Happy 400th post to me!
Yes this is the 400th post to this blog.
I truly was not sure I had this many books (and ideas) to share.
So for my post today I share a book from 1946. Just post-WW 2 seems to me to be the expansion of non-fiction for children about space. I have found very few of these early books but happened across one I had not seen before. These early books are a sort of forced blend of a chapter like "Your trip to the moon" mixed with a bunch of more generic material on the history of the moon in mythology and astronomy. I find this book particular "perfect" for its illustration of space suits that look like deep sea diving suits. It is this speculation in non-fiction that fascinates me in these books.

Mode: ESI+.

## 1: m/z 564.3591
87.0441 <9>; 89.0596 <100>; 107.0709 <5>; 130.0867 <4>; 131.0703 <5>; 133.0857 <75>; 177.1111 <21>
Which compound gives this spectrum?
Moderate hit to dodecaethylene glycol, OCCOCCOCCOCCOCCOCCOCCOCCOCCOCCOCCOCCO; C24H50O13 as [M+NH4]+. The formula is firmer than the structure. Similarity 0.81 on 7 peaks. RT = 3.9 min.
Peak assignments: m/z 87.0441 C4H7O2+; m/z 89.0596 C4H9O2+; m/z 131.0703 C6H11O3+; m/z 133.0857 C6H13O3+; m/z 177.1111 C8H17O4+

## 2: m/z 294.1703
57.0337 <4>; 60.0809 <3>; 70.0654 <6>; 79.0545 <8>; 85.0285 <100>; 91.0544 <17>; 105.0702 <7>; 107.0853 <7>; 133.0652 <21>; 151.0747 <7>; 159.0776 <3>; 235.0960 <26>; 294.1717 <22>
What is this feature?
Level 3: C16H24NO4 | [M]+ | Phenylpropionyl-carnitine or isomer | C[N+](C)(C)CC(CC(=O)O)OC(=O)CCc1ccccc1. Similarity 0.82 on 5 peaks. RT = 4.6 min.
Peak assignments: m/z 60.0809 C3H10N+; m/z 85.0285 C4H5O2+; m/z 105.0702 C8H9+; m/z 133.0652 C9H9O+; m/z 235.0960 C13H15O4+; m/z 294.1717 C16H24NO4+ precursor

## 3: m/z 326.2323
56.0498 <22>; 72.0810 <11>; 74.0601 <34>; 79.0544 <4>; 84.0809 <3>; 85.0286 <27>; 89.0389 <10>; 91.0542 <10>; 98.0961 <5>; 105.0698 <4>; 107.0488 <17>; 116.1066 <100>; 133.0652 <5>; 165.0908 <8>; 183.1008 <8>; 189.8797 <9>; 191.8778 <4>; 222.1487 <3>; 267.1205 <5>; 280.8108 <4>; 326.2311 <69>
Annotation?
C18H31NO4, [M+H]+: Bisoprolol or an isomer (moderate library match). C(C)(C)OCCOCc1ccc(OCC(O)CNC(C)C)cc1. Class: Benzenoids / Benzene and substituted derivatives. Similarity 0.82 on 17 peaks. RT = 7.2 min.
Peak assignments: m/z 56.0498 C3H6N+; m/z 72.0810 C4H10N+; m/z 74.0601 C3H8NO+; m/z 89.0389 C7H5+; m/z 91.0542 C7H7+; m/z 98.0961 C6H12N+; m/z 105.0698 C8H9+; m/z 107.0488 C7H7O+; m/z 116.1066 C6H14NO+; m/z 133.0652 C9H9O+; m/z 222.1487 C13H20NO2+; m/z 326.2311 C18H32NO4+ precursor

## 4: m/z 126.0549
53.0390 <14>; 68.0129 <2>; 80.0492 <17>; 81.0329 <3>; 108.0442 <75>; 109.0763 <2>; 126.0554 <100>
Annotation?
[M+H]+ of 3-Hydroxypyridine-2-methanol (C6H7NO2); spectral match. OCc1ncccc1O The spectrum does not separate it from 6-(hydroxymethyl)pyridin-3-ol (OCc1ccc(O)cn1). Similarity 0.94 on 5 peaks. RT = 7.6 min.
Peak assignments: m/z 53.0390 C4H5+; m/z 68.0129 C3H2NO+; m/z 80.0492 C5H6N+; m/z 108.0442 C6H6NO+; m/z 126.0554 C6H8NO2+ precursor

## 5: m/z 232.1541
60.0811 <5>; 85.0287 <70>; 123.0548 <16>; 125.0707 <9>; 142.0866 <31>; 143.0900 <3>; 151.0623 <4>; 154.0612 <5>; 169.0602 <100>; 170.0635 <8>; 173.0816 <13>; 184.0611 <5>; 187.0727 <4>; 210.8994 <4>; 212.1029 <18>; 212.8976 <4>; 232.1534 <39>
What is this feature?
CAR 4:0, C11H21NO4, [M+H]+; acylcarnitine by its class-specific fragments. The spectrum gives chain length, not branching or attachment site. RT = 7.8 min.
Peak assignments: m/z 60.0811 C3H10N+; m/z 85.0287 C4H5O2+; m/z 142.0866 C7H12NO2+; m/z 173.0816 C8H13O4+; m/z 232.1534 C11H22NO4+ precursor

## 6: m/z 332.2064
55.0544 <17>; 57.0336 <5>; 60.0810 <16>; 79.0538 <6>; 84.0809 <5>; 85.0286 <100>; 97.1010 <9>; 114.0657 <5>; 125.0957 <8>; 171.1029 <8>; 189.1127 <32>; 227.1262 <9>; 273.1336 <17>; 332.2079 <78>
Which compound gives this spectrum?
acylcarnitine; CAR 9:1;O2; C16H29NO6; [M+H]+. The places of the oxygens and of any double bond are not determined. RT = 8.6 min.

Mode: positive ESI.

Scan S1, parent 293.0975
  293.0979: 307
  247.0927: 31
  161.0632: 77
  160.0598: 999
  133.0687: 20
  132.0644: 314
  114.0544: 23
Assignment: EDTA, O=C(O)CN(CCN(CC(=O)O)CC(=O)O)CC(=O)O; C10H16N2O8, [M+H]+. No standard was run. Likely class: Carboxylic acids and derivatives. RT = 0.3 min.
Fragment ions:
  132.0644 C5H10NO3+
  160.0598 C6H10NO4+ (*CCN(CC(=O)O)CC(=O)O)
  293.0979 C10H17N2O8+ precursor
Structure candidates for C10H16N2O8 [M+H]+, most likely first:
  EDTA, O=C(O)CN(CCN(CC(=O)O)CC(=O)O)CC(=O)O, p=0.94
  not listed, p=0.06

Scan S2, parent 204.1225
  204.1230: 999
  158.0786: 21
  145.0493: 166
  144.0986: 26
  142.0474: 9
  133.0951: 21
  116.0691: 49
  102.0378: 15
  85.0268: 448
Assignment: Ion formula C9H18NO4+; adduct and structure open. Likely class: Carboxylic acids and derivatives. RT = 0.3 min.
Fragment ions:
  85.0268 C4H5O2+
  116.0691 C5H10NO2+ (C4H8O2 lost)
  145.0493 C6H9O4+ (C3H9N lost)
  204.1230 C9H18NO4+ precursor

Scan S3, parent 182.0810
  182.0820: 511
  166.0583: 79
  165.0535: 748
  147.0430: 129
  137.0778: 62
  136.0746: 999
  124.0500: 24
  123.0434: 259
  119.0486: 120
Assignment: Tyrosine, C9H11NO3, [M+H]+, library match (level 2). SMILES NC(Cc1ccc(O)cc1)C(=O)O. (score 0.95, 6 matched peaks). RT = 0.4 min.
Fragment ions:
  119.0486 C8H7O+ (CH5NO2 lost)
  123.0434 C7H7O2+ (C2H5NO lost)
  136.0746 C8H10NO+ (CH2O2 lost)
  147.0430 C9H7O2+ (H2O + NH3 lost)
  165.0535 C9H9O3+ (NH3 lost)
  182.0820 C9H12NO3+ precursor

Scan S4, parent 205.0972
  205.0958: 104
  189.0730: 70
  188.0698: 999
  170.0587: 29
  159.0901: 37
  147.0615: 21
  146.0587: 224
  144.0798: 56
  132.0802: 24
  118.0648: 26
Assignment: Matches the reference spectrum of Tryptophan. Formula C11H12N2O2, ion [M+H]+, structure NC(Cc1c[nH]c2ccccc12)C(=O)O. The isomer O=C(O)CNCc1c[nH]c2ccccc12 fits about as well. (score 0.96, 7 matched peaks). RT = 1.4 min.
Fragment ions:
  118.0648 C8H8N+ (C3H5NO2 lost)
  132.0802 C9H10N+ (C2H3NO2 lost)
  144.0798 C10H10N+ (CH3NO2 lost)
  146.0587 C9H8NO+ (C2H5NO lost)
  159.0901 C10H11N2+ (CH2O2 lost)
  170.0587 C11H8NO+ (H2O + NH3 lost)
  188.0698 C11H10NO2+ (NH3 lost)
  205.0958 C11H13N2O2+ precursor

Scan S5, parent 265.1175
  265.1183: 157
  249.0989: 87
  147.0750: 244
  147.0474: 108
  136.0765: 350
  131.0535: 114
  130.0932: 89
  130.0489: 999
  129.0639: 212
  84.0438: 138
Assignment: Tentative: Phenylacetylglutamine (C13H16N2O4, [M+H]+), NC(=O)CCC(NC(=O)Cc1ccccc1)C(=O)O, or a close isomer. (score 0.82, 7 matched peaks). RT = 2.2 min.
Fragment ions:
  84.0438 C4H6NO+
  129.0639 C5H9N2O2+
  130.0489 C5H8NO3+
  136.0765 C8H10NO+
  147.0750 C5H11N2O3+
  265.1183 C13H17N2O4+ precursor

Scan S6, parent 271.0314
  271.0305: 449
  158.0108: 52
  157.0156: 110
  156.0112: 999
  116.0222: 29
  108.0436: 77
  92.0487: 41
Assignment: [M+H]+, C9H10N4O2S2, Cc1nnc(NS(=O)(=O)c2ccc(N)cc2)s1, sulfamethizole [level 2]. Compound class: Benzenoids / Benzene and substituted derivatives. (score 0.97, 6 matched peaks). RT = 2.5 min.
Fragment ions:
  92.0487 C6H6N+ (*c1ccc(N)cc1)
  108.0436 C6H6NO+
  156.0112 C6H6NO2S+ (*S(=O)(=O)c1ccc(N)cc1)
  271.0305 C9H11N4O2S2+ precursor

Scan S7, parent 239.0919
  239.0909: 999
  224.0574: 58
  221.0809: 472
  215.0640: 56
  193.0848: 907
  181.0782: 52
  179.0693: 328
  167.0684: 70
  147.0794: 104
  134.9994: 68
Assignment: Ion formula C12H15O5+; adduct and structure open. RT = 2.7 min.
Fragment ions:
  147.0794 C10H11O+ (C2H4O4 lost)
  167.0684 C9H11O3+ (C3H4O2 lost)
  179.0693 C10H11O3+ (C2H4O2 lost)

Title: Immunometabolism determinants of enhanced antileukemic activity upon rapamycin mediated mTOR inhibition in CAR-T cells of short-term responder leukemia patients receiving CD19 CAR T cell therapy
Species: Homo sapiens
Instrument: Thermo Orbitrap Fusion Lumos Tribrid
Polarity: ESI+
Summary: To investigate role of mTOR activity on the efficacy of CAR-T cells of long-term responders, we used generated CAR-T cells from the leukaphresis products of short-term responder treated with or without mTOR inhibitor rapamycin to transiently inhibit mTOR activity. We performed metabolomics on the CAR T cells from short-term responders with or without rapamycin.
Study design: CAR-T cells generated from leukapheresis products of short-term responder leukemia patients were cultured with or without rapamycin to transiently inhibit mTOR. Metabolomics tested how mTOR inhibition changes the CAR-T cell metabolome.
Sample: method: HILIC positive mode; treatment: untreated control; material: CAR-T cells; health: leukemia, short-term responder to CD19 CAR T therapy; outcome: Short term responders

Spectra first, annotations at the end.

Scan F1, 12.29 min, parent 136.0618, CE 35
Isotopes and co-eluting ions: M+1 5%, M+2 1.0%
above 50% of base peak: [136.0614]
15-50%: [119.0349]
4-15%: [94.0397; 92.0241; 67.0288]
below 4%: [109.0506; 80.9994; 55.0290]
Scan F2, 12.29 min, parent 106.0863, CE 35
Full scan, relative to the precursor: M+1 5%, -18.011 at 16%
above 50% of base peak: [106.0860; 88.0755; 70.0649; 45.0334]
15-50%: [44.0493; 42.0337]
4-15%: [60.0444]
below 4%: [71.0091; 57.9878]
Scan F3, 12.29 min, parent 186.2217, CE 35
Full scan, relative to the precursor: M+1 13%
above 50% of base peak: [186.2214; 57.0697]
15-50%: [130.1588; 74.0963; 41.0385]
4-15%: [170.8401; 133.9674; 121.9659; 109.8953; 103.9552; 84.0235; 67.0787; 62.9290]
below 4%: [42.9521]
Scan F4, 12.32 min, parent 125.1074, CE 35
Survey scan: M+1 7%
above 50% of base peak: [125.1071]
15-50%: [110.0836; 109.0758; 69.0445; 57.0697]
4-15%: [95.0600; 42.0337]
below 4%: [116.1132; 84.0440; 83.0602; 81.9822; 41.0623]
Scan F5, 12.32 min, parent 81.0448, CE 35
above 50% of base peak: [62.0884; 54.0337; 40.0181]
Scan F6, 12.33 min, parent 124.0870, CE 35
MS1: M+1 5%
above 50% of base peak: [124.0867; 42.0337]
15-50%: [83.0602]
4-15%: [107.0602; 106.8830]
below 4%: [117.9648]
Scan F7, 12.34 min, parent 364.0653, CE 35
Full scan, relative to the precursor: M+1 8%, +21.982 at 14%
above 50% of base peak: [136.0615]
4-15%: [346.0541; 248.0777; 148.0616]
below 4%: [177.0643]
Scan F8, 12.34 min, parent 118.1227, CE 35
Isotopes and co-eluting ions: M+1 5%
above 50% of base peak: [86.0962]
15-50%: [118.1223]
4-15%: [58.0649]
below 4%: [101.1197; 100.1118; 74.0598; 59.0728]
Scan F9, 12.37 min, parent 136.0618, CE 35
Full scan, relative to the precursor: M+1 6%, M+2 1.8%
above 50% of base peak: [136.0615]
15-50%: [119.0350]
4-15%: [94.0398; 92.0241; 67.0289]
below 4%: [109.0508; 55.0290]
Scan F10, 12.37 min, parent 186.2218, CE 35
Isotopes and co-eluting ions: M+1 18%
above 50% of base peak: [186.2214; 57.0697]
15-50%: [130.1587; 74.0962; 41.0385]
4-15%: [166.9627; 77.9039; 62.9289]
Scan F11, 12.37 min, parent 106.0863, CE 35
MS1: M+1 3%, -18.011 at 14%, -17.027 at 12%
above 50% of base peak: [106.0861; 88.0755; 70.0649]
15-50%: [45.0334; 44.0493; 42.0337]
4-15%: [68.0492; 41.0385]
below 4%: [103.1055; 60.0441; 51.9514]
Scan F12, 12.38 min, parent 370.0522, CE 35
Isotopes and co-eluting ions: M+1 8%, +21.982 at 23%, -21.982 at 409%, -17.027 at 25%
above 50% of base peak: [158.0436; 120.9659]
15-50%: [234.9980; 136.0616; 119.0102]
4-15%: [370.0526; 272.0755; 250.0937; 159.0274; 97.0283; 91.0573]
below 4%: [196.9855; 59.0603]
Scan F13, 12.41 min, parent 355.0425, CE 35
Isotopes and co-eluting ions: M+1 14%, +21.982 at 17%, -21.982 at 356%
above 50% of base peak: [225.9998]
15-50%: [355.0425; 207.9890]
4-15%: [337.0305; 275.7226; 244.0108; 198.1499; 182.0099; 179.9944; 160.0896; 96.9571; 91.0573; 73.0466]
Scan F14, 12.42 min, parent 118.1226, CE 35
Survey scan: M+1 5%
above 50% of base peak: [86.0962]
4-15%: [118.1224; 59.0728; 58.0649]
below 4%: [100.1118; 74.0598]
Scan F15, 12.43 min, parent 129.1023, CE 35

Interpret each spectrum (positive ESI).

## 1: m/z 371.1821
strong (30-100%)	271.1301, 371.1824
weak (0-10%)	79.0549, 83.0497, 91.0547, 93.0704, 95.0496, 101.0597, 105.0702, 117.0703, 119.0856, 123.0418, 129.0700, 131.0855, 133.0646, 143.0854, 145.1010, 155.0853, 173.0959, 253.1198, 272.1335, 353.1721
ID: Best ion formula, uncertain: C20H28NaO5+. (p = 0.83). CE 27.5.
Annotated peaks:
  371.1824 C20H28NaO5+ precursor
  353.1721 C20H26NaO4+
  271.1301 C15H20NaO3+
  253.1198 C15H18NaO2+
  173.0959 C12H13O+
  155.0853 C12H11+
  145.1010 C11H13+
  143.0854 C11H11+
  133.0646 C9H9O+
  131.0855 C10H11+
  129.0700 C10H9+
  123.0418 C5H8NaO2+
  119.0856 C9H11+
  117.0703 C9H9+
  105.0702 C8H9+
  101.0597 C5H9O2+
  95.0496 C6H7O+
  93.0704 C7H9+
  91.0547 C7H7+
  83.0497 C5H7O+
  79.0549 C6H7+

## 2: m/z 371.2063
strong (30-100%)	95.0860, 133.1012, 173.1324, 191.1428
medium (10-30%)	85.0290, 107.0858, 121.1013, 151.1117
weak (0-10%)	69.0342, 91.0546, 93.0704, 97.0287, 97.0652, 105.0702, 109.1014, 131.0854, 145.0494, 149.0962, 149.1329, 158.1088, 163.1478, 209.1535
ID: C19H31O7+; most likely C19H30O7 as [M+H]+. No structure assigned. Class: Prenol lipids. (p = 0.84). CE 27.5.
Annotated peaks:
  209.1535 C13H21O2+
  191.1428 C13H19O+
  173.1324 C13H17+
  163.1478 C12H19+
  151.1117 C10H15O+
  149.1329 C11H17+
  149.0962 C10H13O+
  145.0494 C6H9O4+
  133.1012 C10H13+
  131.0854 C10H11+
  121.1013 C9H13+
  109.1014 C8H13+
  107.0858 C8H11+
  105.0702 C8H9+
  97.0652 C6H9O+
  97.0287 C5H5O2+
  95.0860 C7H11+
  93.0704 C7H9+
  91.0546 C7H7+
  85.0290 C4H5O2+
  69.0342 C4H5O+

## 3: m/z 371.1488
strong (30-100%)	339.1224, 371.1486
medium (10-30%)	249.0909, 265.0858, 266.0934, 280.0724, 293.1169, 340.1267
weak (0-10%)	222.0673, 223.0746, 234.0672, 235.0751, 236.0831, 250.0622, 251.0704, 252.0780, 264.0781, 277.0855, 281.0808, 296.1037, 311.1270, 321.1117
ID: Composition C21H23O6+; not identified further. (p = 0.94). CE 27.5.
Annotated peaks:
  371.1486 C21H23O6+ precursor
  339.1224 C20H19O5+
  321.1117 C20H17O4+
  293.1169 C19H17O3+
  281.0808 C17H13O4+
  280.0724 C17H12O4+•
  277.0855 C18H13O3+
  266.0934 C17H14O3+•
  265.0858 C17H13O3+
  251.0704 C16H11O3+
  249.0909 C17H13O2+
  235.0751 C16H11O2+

As the jacket copy says "American boys and girls--and indeed boys and girls everywhere--may during their lifetime witness the building and launching of a space ship that would set off for the moon."
Cothren, Marion B. Illustrated by Kurt Wiese. This is the Moon. New York: Coward-McCann. (87 p.) 25 cm. Cloth, DJ. 1946.
"To shoot higher and higher way above the blue sky into a sea of empty space; to drop down on another world; to delve into its long-locked mysteries; then to come back with the story of your thrilling adventures--what a wonderful dream!"
Finally I need to include the last page of the book that encourages children to seek out planetariums as one of the few places they can learn more about this dream.
A final happy surprise when I got this book was a bookmark made by some child (maybe as a class project). It is an early ticket to an amazing dream.